Sat. Spotlight: Working out is the newest cancer wonder drug
In an era when so many cancer activists stress themselves to raise money to help find a cure for cancer, the best news is that the latest "wonder drug" for cancer isn't a drug at all. It’s exercise!
These days the National Institute of Cancer is spreading what they believe to be an ultra-important message for cancer patients and survivors: avoid inactivity.
If there were to be a face for this campaign, the NIC could do no better than Pat Shaw, 60, of Burlington, Ont.
Shaw is strong, determined and happy these days despite suffering several major health setbacks in the past decade. Six years ago, Shaw, a retired, married mother of two, was diagnosed with a non-cancerous brain tumor subsequently declared to be inoperable.
Then last year, in the spring, Shaw learned she had breast cancer. The treatment for this was swift – she had a lumpectomy that June that also excised two lymph nodes.
To add to her misery, over this period she twice has suffered fractured bones in her feet.
Shaw might be forgiven for deciding to take it easy, faced with these significant health problems. But that is not Pat Shaw. She has been a triathlon participant (involving swimming, cycling and running) since 2001 but after learning she had the brain tumor, she decided not to slow down but rather to escalate her training and work towards the more arduous Ironman.
“When I was diagnosed, I told my husband I wanted to do an Ironman, but I could not find a coach who believed I could master it,” says Shaw. One trainer expressed scepticism that she could accomplish the Ironman in her condition, Shaw says, but “I knew it was doable. I didn’t feel fragile and I didn’t know how much time I had. But I figured if this ‘thing’ was going to take me, I was going to do it my way.”
In 2008, Shaw met a group of triathletes known as the IronDames and began training with them. Through the IronDames, she learned about Ontario’s Wellspring program, the Iron Dames’ favoured fundraising target.
Founded in 1992, Wellspring consists of a string of community-based cancer-support centres that offer over 50 free programs. Wellspring relies heavily on private fundraising and its donors are often former cancer patients who remain involved with Wellspring, offering peer support in addition to their fundraising.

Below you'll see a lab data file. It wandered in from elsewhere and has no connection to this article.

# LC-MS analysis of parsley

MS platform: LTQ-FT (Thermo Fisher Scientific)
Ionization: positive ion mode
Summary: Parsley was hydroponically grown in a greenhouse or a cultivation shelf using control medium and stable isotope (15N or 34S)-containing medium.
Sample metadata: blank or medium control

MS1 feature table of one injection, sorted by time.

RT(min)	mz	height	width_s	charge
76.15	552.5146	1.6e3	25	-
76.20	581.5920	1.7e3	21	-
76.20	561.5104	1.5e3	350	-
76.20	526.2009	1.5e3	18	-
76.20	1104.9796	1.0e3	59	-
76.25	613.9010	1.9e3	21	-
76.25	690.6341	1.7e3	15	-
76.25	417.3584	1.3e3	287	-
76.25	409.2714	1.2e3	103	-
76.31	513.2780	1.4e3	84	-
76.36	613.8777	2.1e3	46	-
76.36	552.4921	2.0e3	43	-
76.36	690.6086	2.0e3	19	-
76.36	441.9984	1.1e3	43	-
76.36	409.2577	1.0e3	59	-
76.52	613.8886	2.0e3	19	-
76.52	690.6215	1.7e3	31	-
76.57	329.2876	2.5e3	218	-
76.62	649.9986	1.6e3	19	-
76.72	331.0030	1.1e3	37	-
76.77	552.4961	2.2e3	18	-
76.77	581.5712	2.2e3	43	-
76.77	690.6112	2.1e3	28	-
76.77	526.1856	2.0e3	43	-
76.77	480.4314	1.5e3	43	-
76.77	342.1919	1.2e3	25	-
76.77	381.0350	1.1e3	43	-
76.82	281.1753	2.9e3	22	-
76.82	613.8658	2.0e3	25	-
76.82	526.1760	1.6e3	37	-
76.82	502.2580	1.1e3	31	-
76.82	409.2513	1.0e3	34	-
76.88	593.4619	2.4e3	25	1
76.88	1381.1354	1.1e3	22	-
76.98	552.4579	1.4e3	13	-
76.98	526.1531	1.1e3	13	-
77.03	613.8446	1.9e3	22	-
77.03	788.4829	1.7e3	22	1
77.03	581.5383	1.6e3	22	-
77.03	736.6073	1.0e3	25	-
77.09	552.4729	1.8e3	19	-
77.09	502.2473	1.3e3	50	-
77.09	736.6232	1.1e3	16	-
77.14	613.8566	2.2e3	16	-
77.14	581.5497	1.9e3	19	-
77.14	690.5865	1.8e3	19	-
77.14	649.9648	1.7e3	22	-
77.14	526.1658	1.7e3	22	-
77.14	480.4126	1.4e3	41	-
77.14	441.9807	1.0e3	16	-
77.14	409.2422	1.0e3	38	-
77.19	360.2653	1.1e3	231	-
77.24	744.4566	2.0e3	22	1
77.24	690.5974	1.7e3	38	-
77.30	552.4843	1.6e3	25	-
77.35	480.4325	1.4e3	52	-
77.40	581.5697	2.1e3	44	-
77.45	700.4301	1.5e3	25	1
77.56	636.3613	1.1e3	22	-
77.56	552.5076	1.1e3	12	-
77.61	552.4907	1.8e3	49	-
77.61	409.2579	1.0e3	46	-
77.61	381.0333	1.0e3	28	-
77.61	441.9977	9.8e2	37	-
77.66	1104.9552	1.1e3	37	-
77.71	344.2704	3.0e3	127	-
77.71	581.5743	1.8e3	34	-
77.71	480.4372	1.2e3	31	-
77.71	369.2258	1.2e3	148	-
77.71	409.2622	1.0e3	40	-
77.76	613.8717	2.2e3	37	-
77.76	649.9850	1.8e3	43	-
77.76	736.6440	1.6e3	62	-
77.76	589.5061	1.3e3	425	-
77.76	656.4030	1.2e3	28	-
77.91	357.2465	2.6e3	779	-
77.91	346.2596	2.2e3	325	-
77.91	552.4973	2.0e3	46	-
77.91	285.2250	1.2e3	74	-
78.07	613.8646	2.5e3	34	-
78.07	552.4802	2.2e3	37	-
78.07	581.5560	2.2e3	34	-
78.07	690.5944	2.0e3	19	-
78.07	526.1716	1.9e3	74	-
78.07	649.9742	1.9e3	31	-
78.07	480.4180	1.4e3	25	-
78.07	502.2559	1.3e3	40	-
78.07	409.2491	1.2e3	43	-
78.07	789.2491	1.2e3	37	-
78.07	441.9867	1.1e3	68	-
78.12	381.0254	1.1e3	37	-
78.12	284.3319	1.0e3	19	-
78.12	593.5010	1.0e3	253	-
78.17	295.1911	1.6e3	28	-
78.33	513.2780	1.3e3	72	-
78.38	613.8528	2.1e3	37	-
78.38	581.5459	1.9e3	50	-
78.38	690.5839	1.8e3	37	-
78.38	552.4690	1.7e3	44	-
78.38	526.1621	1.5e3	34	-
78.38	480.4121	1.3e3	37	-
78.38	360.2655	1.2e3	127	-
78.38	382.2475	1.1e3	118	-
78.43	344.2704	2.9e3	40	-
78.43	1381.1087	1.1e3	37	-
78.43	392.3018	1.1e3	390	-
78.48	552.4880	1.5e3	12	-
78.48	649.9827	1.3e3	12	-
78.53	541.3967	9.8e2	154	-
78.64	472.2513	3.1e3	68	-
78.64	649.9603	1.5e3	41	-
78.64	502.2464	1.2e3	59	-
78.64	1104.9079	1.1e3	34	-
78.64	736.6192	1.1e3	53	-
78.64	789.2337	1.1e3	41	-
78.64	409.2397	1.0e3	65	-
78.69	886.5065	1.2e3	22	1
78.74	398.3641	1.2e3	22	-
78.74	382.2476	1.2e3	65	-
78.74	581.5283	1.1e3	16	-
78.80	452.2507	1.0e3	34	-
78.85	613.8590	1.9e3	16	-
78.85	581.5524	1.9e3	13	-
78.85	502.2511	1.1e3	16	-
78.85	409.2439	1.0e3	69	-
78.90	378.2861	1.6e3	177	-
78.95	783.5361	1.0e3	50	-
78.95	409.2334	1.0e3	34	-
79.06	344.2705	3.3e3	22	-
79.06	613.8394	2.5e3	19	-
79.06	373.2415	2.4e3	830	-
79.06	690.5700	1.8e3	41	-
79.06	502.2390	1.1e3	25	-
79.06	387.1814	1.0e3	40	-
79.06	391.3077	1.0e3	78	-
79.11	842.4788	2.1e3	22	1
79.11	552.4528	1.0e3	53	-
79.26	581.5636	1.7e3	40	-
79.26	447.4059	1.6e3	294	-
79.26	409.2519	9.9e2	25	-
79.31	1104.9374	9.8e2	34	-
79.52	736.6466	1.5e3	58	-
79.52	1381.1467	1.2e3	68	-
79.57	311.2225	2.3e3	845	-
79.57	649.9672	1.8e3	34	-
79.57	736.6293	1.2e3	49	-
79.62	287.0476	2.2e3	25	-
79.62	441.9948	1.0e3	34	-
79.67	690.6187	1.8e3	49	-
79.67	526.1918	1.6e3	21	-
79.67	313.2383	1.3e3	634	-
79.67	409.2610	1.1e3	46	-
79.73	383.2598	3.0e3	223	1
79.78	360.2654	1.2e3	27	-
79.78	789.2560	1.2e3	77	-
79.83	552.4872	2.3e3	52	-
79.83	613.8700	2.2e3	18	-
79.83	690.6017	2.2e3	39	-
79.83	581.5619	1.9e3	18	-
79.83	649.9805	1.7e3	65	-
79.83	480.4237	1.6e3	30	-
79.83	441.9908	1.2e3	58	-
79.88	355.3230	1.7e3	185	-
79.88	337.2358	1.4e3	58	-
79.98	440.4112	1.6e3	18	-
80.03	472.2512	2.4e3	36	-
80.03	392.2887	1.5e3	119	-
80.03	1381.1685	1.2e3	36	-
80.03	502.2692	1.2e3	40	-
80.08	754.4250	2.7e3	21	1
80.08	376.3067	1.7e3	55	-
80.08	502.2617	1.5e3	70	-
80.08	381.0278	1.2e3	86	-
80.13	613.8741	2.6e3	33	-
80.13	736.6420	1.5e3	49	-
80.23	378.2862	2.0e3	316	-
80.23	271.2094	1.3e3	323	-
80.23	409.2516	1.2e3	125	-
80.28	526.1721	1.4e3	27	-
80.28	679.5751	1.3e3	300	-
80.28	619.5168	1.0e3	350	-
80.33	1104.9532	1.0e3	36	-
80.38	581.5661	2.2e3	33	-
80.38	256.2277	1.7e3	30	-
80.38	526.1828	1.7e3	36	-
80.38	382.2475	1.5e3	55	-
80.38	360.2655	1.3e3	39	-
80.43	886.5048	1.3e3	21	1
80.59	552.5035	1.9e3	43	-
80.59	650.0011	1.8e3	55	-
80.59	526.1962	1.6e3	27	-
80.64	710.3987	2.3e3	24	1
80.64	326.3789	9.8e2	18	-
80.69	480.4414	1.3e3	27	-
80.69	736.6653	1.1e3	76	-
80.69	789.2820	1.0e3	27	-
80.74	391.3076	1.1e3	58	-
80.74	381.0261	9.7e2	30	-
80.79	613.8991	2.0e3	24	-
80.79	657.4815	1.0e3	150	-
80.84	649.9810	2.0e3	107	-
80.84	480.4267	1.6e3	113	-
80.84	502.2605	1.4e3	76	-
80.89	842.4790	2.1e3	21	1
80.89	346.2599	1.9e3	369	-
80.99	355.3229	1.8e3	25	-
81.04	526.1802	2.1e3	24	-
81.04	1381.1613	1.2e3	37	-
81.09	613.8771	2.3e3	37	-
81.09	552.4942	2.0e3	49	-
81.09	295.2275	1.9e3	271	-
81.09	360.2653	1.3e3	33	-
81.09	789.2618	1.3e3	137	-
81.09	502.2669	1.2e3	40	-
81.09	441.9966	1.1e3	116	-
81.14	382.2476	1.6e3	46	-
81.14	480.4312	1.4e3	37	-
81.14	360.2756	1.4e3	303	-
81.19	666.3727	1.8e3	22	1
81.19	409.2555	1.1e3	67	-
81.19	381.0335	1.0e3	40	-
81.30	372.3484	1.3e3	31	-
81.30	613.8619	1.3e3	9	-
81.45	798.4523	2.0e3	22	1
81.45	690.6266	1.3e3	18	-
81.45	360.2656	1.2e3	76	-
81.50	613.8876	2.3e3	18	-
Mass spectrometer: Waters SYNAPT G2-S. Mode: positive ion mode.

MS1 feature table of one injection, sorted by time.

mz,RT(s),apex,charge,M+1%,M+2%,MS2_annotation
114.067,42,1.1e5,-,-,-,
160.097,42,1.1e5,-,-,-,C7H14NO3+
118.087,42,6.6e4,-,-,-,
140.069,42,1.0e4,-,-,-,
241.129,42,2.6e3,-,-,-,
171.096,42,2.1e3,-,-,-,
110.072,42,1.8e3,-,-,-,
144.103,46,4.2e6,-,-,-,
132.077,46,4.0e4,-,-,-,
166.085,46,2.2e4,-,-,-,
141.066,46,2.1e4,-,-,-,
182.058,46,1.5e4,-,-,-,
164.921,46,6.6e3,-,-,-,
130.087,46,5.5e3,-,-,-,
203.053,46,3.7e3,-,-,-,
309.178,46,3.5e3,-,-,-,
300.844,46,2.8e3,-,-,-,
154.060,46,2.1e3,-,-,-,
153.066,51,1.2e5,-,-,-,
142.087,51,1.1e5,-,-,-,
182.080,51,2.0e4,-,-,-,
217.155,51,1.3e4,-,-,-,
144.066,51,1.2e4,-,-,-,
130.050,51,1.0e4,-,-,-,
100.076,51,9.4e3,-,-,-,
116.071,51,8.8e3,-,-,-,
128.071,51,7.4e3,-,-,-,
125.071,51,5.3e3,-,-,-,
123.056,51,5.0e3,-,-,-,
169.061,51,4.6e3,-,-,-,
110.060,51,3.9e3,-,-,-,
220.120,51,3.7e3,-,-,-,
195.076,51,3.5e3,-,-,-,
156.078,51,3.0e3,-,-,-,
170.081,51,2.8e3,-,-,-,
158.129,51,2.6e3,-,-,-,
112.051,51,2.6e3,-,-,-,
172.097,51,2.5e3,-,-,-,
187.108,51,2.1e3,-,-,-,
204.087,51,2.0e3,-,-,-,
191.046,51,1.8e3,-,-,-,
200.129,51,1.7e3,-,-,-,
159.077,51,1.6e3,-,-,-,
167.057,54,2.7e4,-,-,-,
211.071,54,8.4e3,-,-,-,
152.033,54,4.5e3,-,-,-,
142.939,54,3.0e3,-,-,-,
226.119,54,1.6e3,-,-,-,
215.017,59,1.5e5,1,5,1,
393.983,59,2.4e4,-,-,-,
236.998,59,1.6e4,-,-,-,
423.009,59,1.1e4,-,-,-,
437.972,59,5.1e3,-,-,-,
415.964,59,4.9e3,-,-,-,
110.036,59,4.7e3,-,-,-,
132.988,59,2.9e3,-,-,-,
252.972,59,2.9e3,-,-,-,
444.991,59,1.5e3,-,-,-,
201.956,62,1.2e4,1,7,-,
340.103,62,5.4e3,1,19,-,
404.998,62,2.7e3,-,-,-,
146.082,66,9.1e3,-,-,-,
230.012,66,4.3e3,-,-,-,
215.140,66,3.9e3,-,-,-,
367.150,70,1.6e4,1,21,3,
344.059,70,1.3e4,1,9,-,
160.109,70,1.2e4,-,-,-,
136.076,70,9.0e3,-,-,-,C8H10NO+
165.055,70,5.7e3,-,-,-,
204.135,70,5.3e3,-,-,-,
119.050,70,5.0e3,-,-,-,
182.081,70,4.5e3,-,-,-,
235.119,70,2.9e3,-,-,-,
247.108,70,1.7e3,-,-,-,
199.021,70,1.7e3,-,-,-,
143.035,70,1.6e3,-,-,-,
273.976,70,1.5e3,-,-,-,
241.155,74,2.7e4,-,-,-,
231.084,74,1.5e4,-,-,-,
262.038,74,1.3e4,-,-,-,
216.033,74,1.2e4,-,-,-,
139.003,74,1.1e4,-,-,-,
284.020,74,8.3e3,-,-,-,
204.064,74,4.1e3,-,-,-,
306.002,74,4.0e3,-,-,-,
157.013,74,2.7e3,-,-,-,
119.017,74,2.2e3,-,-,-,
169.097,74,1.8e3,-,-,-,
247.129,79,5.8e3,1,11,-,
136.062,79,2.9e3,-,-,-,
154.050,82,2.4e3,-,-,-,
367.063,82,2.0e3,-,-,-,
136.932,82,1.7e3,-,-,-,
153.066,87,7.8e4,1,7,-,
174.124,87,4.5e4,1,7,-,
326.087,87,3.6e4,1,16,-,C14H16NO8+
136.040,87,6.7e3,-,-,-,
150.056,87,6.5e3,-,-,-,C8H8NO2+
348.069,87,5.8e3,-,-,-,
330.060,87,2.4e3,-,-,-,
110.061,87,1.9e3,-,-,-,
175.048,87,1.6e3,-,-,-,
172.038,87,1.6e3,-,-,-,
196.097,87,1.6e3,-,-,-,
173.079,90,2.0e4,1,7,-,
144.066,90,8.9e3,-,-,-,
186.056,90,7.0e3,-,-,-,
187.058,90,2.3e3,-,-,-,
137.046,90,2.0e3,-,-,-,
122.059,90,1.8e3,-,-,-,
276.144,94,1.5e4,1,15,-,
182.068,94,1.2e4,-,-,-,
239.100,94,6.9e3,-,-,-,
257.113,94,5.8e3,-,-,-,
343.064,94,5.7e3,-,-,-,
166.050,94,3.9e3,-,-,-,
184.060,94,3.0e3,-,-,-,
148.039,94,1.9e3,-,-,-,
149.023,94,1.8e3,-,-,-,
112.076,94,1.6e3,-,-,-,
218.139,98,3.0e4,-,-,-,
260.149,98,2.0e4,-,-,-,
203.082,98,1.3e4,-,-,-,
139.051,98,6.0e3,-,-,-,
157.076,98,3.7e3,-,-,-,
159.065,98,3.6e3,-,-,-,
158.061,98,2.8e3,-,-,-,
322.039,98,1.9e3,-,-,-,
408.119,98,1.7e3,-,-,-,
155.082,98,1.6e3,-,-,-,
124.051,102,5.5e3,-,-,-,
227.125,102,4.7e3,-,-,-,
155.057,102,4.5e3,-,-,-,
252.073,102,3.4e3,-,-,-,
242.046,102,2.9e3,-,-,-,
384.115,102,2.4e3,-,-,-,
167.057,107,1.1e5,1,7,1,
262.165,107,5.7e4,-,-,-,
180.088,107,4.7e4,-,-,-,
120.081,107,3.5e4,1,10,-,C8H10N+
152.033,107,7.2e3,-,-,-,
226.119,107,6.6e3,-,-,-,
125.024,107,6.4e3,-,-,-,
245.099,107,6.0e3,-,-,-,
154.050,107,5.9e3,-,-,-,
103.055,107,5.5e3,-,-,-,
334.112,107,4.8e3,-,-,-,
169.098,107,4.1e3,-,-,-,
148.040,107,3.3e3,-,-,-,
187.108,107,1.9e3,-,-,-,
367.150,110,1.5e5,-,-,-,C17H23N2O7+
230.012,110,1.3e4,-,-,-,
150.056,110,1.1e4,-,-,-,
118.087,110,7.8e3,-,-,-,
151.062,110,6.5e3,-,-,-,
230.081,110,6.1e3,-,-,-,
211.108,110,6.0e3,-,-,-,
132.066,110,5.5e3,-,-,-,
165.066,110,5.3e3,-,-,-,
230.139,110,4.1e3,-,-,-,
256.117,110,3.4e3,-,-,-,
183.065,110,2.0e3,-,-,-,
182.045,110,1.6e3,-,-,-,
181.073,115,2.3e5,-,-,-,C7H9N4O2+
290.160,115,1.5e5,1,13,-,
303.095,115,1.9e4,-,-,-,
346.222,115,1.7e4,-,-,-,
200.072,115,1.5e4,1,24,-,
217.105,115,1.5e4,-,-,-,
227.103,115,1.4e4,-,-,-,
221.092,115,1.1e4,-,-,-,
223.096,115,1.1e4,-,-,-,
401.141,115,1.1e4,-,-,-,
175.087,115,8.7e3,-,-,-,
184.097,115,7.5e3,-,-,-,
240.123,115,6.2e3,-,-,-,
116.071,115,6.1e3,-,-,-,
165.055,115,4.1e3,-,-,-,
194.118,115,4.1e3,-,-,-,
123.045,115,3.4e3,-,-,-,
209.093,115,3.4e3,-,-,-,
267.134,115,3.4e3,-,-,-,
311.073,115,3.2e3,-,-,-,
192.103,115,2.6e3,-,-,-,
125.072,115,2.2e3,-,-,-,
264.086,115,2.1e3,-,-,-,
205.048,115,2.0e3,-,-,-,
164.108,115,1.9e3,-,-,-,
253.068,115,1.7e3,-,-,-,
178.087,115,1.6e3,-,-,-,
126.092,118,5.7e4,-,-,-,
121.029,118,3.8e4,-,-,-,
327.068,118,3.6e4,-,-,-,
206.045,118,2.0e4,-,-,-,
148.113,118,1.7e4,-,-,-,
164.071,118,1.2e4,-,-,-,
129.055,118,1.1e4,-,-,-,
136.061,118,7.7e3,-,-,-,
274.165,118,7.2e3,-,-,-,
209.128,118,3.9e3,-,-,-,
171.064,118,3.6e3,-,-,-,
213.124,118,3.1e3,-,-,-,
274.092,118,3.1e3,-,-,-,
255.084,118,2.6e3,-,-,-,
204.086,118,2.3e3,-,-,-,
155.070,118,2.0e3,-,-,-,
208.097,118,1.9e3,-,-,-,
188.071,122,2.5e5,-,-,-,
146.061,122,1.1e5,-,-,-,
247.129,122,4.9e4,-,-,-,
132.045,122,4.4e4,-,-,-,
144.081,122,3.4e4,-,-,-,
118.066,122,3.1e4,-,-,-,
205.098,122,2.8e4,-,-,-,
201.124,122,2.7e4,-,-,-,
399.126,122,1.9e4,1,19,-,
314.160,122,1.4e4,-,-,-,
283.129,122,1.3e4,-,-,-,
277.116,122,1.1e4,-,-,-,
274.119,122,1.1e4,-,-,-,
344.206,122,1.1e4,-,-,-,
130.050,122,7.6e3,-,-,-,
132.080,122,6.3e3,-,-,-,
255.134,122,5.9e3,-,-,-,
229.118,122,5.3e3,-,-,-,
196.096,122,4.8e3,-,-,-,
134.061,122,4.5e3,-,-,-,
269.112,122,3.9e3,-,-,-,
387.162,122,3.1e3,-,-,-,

Wellspring has become a leading advocate of fighting cancer through fitness through its Cancer Exercise Program. The founder of the program, physiotherapist Jodie Steele, whole-heartedly supported Shaw’s Ironman goals.
By early 2010 Shaw was planning ahead for her first Ironman (a 3.86 kilometre swim followed by a 180 km. bike ride and a 42 km. run), but then came the diagnosis of cancer. Even while preparing for her lumpectomy in June, Shaw kept training for the Ironman, to be held in Lake Placid, NY in July, six weeks after her surgery.
Ignoring her doctor’s advice, Shaw participated in the Ironman, stitches and all, and managed to finish before the deadline despite her relatively unfit condition.
Today, Shaw has fast friends in the IronDames program and together, the 25 women seem to be forever breaking new ground in achieving personal bests in cycling events, triathlons and the more challenging Ironman competitions. Just in September, eight IronDames competed in the Road Centurion Canada cycling event with Shaw placing second in her age group in the 50 Mile Ride, and Shaw also completed the Muskoka Half Ironman and qualified for the world championships in Las Vegas in 2012.
And she has targeted the 2012 Ironman at Lake Placid for a return visit – aiming to compete in full fitness, unlike in July 2010.
The Wellspring programs have heroes like Pat Shaw at every turn. IronDames was founded by Kim Pace, who was 42 when diagnosed with terminal cancer in 2007.
“Kim inspired a great group of girls to come together in support,” says Shaw. ”We decided if we are going to do this and make money, we should do it for Wellspring’s exercise program.”
Alas, Pace succumbed to her disease this past summer, mourned by all 25 members of the IronDames.
Then there is the physiotherapist Steele. She was planning to become a pediatrician but after watching her mother die a slow sedentary death from cancer, she changed her career focus. In 2009 she designed, developed and launched the Cancer Exercise Program that is followed by five Wellspring locations in Ontario.
Studies: Cancer and Exercise
The benefits of rigorous exercise while dealing with cancer have been well documented in the last decade, Steele says, pointing to:
• a 2005 study by Holmes et al that identified a 20- 50-per-cent increase in survival among of women with breast cancer when they exercised three to five hours per week; and
• a 2006 report by Meyerhardt et al who found that increasing exercise in patients with colorectal cancer decreased mortality by 50 per cent.
Steele trains patients in all stages at Wellspring, including those undergoing high-dose chemotherapy.
She says she is thrilled that the IronDames are committed to raising money towards building Wellspring a new gym next year. Shaw and the other IronDames have their sites set high. “Last year we raised $156,000 and this year the target is $200,000 for the new training room at Wellspring Halton/Peel,” Shaw reports.
Shaw still suffers with the brain tumor; it causes her severe headaches, loss of balance, nausea and a disrupted thought process. But she is free from breast cancer.
She explains her logic in devoting herself to working out despite her illnesses.
“If you have a goal, then you must train – and then the training becomes your focus, not the illness.”